Written by on Dec 17, 2012. Posted in Production News

Wildcard Films shoots supernatural mystery on location near Guildford

Wildcard Films has chosen the distinctive Norney Grange near Guildford in Surrey to film low-budget supernatural mystery Blackwood. TLG visits the set to find out more about the location and see what appealed to the production.

Norney Grange is a distinctive Arts and Crafts house built in 1897 and extended six years later. The building grabs the eye against a background of white frost. It is a cold, frosty morning in mid-December when we visit and the weather serves to amplify Norney Grange’s rural beauty.

The house has been chosen as the main filming location for Wildcard Films’ Blackwood, the debut feature from director Adam Wimpenny and writer Joe Hill. It’s the story of a couple and their young son retreating to a country home in a remote English village. As they try to fix their marriage, the husband begins having visions of a masked boy and starts investigating a mysterious local disappearance.

“It looks great, doesn’t it?” says Location Manager Christian McWilliams as he gives us a tour of the house’s exterior: “It’s been used for films like Shadowlands and Wimbledon in the past. We have a great script and some serious talent in Adam Wimpenny and Joe Hill. We’re here for three weeks. On a practical level Norney offers easy access from London and the owners are very accommodating to our production needs.”

On a practical level Norney offers easy access from London and the owners are very accommodating to our production needs.

Christian McWilliams, Location Manager

McWilliams gives us a tour of part of the ground floor. A rear living room still displays wallpaper left over from Richard Attenborough’s Shadowlands, which visited in the early 90s (“The owners liked it so they left it as it was when they left,” McWilliams says). Next to this is a cosy study covered in newspaper clippings reporting on a young boy’s disappearance – the handiwork of Blackwood’s art department. The furniture and decor of the house is broadly modern, with the occasional antique.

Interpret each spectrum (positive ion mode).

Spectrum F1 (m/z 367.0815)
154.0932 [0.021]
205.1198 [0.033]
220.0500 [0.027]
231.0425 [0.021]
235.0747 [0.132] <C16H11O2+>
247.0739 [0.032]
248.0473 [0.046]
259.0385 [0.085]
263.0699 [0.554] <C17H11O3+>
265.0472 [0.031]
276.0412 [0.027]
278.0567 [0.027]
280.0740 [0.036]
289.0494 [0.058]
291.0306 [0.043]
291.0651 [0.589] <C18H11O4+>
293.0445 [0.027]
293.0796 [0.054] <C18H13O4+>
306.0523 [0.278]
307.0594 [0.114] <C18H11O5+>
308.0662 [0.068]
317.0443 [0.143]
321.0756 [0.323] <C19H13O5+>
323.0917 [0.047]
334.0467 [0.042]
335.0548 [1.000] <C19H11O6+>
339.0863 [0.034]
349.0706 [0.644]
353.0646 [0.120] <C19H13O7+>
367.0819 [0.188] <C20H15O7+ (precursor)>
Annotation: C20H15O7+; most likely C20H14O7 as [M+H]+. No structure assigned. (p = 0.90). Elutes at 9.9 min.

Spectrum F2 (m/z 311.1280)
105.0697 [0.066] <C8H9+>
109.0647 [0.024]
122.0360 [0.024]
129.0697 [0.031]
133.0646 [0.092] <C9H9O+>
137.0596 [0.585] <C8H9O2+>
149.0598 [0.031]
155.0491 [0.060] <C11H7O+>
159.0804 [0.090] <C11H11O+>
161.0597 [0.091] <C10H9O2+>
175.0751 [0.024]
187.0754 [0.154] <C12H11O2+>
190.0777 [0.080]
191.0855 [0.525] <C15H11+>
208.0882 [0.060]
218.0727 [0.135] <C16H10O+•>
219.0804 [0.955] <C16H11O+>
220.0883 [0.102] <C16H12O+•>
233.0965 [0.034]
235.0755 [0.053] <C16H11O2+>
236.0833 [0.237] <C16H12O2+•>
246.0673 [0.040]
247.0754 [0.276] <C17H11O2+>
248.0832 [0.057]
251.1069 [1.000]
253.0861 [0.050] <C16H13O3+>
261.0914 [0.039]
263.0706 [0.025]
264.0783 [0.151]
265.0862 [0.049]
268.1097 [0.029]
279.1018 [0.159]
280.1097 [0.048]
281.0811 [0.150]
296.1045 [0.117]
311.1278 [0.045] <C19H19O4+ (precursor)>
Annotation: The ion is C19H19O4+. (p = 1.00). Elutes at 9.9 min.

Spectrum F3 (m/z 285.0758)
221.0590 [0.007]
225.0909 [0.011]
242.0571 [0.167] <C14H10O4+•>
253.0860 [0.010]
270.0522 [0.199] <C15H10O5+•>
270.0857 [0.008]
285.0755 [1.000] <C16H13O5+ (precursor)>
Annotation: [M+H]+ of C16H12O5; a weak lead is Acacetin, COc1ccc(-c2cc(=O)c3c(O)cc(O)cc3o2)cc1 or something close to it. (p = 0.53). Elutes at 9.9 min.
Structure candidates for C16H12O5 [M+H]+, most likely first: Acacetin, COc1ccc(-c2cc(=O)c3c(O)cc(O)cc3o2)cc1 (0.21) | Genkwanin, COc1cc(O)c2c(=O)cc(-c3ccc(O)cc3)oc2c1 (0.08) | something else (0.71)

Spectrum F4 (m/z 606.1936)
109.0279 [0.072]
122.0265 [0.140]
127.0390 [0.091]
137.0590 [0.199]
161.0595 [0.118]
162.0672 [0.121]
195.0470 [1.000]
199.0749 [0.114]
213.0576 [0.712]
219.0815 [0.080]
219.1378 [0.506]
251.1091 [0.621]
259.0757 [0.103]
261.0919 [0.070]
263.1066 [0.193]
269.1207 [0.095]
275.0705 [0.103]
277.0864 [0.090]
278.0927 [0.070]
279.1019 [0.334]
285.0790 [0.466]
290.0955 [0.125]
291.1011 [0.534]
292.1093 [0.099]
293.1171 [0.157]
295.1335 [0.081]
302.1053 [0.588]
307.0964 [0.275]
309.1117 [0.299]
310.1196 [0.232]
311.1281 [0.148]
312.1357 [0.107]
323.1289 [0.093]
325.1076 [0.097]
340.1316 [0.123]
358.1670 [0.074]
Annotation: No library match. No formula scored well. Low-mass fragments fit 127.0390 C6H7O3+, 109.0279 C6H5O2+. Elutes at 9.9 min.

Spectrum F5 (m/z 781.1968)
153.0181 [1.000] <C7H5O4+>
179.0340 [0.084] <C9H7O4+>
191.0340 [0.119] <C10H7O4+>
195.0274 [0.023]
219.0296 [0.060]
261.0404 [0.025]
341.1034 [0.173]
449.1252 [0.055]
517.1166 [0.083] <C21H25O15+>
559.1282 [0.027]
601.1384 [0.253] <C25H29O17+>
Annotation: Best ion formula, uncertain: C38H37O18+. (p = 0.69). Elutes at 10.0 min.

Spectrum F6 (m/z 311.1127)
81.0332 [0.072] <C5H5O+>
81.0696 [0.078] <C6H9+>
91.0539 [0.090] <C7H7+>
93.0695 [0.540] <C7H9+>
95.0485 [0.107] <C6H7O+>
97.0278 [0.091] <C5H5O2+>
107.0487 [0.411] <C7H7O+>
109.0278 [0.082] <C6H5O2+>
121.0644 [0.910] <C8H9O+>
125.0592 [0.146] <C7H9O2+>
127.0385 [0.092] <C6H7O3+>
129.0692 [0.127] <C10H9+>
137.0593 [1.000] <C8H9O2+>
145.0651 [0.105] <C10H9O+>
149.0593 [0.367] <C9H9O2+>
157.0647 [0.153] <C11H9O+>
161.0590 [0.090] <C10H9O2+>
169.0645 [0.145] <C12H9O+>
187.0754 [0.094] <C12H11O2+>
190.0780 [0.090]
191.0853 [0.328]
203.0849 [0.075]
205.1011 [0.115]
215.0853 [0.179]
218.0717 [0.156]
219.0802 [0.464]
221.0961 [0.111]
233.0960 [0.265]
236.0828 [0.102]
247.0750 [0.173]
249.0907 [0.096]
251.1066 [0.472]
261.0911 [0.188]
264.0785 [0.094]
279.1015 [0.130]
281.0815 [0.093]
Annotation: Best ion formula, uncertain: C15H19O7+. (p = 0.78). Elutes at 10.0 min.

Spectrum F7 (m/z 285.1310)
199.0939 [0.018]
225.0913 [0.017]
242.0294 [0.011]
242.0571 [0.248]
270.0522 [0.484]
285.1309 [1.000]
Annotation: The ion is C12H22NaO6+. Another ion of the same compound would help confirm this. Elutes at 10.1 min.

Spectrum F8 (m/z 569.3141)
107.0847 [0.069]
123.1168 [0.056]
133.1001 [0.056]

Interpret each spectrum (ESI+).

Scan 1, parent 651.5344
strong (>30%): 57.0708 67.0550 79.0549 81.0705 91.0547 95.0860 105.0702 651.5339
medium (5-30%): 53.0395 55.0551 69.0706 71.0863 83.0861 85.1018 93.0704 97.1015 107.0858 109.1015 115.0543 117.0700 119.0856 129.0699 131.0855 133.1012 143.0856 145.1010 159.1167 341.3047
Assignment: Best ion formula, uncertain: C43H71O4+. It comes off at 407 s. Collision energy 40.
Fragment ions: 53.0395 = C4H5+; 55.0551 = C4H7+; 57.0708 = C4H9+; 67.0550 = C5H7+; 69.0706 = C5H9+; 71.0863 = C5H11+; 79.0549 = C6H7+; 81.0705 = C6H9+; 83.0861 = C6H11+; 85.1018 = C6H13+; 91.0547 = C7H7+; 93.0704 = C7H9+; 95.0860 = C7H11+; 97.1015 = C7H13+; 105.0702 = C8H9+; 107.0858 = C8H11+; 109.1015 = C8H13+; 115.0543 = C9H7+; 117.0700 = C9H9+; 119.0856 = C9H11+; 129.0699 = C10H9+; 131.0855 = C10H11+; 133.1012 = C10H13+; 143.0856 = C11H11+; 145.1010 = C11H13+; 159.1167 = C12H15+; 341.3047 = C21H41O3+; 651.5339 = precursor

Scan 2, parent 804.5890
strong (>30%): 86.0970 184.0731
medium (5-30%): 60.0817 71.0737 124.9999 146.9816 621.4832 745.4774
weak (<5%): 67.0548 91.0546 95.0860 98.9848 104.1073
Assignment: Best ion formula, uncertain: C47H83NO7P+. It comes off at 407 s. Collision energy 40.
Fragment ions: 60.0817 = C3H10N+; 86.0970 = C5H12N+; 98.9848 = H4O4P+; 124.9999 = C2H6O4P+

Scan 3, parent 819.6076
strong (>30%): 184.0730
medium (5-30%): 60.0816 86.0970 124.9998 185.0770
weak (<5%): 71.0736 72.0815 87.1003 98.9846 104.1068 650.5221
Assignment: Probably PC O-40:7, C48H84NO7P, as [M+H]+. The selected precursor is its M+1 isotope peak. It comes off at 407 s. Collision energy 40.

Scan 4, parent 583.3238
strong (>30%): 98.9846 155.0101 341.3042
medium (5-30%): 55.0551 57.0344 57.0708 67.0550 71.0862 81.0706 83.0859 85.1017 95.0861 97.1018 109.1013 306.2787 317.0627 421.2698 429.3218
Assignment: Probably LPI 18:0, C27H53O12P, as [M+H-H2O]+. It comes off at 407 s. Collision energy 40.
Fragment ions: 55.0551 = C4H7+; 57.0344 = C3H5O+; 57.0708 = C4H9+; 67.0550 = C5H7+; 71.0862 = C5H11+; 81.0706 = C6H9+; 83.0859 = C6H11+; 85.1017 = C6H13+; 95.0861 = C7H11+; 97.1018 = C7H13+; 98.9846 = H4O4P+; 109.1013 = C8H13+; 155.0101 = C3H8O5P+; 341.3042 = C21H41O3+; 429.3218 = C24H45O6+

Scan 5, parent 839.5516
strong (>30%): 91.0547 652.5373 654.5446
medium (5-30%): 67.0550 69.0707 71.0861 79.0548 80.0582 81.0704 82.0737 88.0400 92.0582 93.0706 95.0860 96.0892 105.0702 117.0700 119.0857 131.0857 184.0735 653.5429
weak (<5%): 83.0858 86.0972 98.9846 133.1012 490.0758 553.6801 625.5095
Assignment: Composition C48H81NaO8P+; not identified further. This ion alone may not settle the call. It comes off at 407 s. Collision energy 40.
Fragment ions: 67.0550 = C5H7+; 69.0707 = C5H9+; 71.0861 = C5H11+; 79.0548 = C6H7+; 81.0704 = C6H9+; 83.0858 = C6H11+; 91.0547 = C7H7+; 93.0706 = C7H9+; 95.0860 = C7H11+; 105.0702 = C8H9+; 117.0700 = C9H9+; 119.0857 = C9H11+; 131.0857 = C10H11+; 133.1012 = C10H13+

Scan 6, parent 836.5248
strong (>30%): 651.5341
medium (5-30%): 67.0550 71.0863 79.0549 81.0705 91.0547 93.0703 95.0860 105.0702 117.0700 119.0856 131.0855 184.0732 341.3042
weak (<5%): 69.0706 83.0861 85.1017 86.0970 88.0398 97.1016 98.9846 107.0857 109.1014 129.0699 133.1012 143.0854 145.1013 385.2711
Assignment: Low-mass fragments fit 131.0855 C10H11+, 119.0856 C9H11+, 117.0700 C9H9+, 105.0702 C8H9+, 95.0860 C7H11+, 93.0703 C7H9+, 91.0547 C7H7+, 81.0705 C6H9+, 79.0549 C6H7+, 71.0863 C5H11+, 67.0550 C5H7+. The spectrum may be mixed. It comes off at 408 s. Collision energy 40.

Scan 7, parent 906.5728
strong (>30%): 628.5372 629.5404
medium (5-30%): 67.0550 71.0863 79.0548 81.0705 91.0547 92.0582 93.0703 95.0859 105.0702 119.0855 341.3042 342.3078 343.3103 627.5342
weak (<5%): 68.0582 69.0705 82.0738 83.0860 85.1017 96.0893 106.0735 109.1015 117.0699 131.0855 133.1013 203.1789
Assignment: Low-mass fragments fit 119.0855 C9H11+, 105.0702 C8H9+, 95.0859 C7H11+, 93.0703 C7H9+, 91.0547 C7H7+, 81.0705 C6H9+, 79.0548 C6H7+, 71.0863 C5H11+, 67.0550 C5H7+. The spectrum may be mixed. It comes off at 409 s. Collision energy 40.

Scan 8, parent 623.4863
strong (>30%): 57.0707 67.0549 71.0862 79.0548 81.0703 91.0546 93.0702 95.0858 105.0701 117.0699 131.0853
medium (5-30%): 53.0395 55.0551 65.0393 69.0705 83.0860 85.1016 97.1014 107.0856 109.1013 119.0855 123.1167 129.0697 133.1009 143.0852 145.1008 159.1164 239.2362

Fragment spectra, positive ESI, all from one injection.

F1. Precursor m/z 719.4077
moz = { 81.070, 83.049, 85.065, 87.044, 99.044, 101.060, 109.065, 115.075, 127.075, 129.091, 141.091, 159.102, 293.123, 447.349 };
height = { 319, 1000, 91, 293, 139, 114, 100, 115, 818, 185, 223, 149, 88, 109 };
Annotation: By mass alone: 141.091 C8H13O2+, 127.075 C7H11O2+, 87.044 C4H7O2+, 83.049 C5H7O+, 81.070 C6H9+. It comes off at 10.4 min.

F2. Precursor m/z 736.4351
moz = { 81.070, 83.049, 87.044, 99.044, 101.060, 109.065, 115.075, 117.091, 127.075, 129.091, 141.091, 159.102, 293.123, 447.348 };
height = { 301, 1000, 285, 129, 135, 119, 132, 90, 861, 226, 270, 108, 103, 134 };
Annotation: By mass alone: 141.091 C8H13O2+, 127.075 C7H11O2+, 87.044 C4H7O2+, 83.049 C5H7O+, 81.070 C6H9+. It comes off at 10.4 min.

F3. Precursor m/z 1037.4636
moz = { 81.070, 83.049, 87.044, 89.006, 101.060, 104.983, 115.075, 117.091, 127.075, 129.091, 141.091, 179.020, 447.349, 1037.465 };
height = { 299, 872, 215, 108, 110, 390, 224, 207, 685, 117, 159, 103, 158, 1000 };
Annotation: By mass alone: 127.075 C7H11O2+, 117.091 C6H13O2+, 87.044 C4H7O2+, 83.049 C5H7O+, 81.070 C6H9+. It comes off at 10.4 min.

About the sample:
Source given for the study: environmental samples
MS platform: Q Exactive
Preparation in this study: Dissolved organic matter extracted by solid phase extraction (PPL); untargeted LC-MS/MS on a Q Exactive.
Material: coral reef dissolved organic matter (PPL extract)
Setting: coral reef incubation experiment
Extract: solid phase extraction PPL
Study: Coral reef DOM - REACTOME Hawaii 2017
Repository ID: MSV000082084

“Normally on a shoot like this you would probably build sets in a studio,” says producer Adam Morane-Griffiths: “but as we’re working with a low budget we decided location filming was better. We considered filming locations in Yorkshire and Gloucester - Screen Yorkshire wanted to fund us at one point, but we opted to film elsewhere in the end.

“As you’ve seen, Norney Grange offers a different and distinctive architectural styles that we thought were less expected in a film of this sort. Also, we didn't have to do so much with the production design here as everything’s already quite modern.”

The crew are fitting makeshift blinds to windows in preparation for an interior scene set at night, as we move into the house’s main hallway. Everything actually feels quite homely, with Austrian oak panelling being among the staple interior features.

Wildcard has set up a bank of video monitors in a ground floor living room. Joe Hill watches the feed from upstairs as the crew set up a scene with stars Ed Stoppard and Sophia Myles. The shot is a simple push-in as the couple are interrupted at bedtime by their son. Hill asks for a minor dialogue change as a couple of rehearsals give way to takes, while radio messages relay concerns about props and costumes.

“We’re close to London here so we don’t have to worry about hotel nights for cast and crew,” says line producer Simon Moseley as we relocate to Blackwood’s makeshift production office in Norney Grange’s kitchen.

He adds: “The US studios like bringing big productions to this part of Surrey – War Horse and Thor: The Dark World among them – so local landowners are used to charging high location filming fees. That prices out productions with lower budgets; there was negotiation involved for this shoot. We got financial assistance from the UK tax credit too.”

Location fees help with the Norney Grange’s upkeep and it's attracted high-profile productions in the past, most recently Paul Bettany’s Wimbledon in 2004.

The house is a great location that should appeal to all budget ranges. Larger productions may opt to use London’s studio space but Norney Grange is a real find as an architectural curiosity, perhaps for exterior shots. Those working with a lower budget can follow Blackwood’s example and will find the building large enough to accommodate production space, make-up and costumes in one wing, while other parts of the house become a film set.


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